How many miles is a lot for a motorcycle?



When it comes to buying vehicles of any kind, mileage is something you should always consider. But the question is, how many miles are too much for a motorcycle, and is that a cause for concern? 

If you’re looking for a used motorcycle or just wondering if your bike is past its best days based on its mileage, this article should help.

We will discuss exactly how much mileage is considered high for motorcycles, as well as other factors that you should keep in mind when gauging its potential lifespan. We’ll also share tips on how to prolong the life of a high-mileage bike.

How many miles are a lot for a motorcycle?

Smaller motorcycles can reach a mileage of 20,000 to 35,000 miles, which is usually considered high for their size.

Larger motorcycles like cruisers are deemed to have high mileage once they cover 50,000 miles. But mileage is only a small part of the bigger picture when assessing the health of a motorcycle. There are other factors just as important, if not more so and we’ll discuss them shortly. 

The average annual mileage of motorcycles

The average motorcycle drives fewer miles per year than a car. The average car drives between 10,000 and 15,000 miles per year, while motorcycles travel about 3,000 miles per year on average. This can be lower for certain types of bikes.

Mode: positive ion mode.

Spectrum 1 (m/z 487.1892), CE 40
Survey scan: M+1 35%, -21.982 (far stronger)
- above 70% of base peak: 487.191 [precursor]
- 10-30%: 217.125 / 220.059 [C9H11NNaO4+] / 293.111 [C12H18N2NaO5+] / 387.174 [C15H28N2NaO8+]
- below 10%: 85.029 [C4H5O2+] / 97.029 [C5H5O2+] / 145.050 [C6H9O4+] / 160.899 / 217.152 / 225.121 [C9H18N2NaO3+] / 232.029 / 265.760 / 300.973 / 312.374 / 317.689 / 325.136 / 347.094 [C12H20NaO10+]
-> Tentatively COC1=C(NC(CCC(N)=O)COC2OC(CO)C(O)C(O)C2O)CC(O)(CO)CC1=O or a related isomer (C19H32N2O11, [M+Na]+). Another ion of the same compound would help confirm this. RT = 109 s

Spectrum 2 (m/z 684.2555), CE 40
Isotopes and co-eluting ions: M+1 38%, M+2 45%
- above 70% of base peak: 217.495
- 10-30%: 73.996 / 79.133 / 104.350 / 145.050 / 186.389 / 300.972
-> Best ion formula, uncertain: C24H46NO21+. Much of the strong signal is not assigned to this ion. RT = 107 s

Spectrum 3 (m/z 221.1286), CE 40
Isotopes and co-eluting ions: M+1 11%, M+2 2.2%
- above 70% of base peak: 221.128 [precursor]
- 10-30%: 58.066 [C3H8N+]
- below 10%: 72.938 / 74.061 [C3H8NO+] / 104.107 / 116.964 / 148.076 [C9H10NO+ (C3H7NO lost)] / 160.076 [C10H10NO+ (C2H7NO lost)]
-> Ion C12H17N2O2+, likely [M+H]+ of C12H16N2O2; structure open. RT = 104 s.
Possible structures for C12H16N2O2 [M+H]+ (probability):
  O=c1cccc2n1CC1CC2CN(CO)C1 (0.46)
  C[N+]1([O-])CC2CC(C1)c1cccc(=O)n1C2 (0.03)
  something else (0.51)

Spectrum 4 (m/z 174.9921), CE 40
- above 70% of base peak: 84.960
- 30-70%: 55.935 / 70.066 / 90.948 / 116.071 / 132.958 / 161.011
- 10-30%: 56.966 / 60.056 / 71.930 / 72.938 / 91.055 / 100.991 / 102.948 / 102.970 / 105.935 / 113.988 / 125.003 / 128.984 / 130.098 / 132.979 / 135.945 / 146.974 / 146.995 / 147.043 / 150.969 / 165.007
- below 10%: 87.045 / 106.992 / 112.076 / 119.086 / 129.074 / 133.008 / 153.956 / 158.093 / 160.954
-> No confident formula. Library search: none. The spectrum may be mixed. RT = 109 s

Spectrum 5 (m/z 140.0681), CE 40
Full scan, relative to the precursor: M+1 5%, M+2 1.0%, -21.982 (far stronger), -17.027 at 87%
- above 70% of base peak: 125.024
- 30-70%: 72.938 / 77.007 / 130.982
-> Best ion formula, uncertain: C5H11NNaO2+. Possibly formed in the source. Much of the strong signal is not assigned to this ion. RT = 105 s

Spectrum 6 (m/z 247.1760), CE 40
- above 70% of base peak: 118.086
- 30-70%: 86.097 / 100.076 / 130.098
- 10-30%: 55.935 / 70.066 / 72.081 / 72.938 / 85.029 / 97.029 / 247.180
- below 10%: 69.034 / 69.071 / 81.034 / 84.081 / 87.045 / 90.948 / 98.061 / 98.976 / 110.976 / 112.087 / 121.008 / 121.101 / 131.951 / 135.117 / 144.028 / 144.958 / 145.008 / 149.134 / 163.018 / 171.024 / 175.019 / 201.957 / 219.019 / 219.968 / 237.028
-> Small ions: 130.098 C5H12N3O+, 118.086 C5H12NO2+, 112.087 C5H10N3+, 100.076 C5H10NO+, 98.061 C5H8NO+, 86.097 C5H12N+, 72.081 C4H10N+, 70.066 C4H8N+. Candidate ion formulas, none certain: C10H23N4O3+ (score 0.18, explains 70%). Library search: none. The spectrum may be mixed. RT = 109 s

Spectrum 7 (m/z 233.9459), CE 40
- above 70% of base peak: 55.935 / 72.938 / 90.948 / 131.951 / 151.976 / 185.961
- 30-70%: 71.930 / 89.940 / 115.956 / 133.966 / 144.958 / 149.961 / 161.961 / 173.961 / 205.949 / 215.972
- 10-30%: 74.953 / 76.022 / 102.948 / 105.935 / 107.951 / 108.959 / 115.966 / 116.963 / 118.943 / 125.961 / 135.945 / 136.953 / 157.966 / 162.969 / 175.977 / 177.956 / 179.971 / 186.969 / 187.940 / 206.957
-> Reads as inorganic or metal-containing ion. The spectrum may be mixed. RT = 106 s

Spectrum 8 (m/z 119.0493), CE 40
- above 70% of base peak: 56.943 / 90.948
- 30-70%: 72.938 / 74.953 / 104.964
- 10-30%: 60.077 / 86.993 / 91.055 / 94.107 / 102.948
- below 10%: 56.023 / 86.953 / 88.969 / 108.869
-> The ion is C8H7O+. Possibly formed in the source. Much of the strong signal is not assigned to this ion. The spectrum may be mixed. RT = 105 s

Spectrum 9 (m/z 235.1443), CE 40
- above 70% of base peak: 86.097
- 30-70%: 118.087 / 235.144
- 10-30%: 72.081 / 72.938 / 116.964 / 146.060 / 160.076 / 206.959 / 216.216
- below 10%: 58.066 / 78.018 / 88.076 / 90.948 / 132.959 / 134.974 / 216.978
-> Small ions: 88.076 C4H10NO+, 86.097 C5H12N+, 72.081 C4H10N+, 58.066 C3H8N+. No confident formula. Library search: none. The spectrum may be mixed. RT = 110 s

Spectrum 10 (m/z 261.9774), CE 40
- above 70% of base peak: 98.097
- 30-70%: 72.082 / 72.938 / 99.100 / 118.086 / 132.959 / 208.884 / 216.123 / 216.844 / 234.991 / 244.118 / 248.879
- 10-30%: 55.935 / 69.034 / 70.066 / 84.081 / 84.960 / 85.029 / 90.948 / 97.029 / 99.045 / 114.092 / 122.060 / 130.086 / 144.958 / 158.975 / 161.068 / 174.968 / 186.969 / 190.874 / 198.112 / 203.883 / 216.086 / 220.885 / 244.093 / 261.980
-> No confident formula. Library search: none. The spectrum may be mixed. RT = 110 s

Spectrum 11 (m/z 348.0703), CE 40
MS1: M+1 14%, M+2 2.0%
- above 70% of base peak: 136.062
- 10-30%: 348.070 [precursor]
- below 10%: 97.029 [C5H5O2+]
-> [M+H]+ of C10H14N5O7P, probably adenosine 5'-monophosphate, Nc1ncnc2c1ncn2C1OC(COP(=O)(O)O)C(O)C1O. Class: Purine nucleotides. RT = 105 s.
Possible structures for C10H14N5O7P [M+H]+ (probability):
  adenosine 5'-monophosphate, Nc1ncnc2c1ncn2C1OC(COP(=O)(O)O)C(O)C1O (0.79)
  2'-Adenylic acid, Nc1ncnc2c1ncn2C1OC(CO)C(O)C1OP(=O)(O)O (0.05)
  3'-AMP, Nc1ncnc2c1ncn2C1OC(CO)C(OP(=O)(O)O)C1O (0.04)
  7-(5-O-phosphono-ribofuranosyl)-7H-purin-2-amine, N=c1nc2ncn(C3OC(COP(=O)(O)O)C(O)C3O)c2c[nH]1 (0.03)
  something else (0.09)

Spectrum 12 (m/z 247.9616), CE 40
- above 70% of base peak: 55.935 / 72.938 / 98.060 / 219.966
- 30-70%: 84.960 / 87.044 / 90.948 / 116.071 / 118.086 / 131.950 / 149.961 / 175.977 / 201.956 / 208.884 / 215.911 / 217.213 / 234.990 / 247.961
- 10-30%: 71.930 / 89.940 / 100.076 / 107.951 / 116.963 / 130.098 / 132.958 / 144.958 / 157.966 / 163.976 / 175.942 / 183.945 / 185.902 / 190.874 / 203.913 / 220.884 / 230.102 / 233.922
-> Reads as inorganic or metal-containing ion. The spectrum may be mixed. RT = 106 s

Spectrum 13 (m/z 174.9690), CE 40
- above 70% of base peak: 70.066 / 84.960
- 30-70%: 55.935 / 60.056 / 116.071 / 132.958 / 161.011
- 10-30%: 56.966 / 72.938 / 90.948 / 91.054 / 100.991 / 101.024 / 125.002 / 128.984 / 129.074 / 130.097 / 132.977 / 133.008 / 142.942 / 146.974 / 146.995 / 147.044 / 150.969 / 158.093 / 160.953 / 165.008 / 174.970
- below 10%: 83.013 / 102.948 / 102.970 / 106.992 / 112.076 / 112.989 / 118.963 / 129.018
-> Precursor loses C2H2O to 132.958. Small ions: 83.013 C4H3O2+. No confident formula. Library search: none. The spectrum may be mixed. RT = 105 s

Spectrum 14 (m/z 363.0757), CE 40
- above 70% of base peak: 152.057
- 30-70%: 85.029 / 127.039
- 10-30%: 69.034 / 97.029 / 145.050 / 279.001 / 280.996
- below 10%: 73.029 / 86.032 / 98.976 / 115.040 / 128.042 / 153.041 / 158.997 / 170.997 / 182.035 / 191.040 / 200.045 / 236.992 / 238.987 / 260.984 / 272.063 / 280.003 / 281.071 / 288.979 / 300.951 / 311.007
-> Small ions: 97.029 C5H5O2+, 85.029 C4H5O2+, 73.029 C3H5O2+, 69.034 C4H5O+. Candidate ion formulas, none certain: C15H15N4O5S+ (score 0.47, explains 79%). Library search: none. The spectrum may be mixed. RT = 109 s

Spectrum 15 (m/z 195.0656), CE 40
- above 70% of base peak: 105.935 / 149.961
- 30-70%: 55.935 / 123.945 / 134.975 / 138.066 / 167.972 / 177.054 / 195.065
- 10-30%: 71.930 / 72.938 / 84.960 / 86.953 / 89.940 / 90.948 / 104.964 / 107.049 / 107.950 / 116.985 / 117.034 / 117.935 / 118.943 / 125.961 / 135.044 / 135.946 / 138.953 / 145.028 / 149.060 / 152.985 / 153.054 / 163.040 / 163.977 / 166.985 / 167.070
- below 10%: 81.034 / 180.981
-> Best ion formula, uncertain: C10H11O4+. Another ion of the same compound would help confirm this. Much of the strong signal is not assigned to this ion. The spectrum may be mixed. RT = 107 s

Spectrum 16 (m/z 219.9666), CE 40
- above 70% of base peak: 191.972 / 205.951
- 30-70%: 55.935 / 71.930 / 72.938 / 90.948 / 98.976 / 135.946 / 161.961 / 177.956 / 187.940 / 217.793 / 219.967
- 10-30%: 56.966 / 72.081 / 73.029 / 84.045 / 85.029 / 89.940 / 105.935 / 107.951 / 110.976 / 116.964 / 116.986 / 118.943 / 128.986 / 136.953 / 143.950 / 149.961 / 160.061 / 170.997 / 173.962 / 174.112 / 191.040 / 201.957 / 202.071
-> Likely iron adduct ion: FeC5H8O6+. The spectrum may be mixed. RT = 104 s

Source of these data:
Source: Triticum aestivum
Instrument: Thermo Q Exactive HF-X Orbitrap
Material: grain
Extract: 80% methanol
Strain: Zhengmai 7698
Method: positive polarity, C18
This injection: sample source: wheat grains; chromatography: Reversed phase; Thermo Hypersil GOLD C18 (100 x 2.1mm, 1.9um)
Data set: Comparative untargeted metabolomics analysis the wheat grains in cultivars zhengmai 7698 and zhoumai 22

How important is looking at the mileage?

A motorcycle’s mileage can help gauge its value but doesn’t necessarily suggest if it is worthy of investment or not.

This is because motorcycles with a high mileage number can still provide you great value, especially if they are well-maintained throughout their life. Factors like the type of bike and the way it was ridden are also important indicators of how much more life it has. 

How to evaluate if a high-mileage bike is in good condition?

This section will run you through all the factors that you need to keep in mind to assess if a high-mileage bike is in a good condition or not. 

Check the motorcycle’s history

Most of the time, a bike’s lifespan boils down to how well it has been maintained by its owner. So it shouldn’t surprise you that a bike can cover 100,000 miles if it receives the proper maintenance needed to go the long haul.

Bikes that have high mileage without complete service records suggest that it has changed owners multiple times, which is not ideal.

Motorcycles that stay with one owner and have a complete maintenance history are often in better shape than bikes that change hands frequently. A single owner is more likely to take better safety precautions and avoid accidents like falls or drops than multiple owners who each have their own unique approach to riding.

So it’s good to look for a motorcycle with fewer miles on it, but you shouldn’t completely overlook a bike with higher miles if the previous owner has kept it well maintained and serviced. Look for consistent oil changes, fluid refills, and regular health checks.

You will be surprised just how much more life a bike has if it checks all these boxes. 

The type of the bike matters too

Motorcycles will also differ in their longevity depending on their year, model, and make. Motorcycles for beginners may not last as long as those made for more experienced riders.